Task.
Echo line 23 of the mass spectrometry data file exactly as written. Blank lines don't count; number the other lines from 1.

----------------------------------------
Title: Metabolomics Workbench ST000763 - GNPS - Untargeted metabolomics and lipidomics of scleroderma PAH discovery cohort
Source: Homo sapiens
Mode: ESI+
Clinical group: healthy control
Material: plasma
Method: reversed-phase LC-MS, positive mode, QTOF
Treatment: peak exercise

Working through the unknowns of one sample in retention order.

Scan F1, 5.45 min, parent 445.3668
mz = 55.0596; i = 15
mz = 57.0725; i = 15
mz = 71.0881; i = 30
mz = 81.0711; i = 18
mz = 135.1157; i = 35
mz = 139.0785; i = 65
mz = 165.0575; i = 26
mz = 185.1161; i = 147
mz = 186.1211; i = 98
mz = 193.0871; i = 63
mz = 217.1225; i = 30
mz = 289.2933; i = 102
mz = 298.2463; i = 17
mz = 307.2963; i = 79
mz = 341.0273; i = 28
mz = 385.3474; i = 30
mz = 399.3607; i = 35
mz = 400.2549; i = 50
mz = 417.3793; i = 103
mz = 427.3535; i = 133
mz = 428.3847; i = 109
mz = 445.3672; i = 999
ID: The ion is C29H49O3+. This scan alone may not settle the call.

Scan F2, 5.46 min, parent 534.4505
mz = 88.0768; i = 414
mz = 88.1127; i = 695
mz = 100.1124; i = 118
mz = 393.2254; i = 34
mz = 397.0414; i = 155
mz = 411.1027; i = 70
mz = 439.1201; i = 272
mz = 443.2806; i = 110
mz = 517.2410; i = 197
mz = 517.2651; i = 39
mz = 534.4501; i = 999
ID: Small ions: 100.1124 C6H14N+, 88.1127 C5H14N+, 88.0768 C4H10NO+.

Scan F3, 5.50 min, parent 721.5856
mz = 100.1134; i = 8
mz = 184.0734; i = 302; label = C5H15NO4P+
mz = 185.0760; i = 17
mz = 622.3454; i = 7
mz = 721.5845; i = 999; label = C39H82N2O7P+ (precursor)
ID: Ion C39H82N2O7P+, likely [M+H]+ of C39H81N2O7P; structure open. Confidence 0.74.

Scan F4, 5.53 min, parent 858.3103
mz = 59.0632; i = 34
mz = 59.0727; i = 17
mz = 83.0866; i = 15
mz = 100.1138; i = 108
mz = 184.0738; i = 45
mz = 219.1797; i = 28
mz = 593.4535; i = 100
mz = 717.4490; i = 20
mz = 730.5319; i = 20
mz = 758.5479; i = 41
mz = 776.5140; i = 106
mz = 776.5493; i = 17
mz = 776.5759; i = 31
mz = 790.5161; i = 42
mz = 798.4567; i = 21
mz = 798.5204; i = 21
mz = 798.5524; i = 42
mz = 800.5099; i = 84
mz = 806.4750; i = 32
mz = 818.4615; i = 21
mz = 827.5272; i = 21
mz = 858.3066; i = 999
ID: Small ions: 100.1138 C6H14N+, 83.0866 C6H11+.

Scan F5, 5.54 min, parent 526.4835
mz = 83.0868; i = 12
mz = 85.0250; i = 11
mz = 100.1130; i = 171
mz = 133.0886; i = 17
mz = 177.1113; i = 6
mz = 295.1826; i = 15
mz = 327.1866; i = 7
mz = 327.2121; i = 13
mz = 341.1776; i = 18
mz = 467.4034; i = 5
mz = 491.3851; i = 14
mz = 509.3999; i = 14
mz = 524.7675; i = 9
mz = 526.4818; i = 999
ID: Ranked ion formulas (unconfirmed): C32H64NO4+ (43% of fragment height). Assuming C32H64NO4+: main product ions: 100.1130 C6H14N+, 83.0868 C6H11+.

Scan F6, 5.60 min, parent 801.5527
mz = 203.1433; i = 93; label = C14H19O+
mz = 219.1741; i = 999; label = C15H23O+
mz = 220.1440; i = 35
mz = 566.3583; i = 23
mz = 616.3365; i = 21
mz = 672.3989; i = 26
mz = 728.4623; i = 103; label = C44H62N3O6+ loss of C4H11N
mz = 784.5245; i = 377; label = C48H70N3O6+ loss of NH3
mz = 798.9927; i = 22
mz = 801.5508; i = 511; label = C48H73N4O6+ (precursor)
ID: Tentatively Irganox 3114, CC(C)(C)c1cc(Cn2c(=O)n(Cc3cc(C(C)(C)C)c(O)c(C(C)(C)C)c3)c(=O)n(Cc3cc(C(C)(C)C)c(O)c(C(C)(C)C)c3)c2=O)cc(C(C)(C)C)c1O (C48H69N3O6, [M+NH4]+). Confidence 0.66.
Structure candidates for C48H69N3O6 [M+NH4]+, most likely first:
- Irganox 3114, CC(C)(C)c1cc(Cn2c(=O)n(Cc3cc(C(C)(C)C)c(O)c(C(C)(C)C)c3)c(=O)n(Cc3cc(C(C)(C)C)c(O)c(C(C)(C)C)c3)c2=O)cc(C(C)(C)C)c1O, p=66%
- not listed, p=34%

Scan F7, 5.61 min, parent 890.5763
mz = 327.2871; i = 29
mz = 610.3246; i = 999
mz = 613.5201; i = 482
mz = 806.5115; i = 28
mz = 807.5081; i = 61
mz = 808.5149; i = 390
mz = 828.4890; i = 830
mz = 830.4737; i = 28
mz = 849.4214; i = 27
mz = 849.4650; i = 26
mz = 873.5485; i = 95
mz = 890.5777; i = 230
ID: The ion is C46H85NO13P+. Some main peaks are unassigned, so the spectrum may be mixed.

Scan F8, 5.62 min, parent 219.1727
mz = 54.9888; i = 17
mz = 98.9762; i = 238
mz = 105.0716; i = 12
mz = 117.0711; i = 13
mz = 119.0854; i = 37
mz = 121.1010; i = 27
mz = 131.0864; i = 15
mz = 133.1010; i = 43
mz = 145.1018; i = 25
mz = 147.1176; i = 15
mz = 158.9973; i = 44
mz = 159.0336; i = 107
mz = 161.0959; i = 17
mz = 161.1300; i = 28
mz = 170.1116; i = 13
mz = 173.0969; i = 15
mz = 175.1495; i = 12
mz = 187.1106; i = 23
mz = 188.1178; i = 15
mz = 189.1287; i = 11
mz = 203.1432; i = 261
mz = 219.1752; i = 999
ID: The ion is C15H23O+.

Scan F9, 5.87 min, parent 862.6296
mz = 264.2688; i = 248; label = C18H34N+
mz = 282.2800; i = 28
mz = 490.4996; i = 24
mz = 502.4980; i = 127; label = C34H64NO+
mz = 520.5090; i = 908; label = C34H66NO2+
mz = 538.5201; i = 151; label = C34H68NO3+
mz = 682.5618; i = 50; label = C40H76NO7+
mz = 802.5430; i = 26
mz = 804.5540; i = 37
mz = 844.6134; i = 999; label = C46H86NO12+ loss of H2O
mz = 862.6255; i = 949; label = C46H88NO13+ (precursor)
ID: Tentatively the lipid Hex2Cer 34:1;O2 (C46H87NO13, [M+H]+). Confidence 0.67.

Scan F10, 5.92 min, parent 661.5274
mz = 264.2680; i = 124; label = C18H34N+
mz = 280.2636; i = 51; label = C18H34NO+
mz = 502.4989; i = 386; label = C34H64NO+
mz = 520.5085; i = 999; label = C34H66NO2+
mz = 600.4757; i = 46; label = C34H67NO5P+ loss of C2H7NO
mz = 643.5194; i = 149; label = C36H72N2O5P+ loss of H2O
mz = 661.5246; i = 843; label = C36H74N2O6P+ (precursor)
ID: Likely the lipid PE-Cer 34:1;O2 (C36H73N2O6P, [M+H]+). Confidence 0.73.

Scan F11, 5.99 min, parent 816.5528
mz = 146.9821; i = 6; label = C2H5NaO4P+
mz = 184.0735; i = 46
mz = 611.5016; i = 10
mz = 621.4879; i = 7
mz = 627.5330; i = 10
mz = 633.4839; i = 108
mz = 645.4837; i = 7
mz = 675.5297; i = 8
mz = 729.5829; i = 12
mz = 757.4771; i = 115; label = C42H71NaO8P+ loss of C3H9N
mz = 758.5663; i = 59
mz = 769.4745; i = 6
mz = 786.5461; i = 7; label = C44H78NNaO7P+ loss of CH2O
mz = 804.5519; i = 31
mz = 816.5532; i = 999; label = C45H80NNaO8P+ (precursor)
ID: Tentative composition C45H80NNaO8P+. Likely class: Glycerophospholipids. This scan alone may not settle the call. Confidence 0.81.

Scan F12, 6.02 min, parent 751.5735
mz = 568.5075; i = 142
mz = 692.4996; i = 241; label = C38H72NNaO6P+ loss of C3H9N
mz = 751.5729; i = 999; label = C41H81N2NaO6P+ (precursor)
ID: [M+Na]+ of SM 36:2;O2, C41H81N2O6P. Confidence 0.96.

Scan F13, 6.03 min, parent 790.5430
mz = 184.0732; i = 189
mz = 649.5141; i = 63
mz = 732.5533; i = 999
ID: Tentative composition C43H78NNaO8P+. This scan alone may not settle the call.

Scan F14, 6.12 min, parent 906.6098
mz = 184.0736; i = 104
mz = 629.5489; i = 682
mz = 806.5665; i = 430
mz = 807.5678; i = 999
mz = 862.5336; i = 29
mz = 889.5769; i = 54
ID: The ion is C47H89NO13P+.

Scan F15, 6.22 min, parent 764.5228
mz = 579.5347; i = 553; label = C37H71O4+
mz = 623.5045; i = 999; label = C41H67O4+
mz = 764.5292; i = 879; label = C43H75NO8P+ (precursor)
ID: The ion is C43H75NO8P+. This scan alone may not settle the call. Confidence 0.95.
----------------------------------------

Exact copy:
mz = 307.2963; i = 79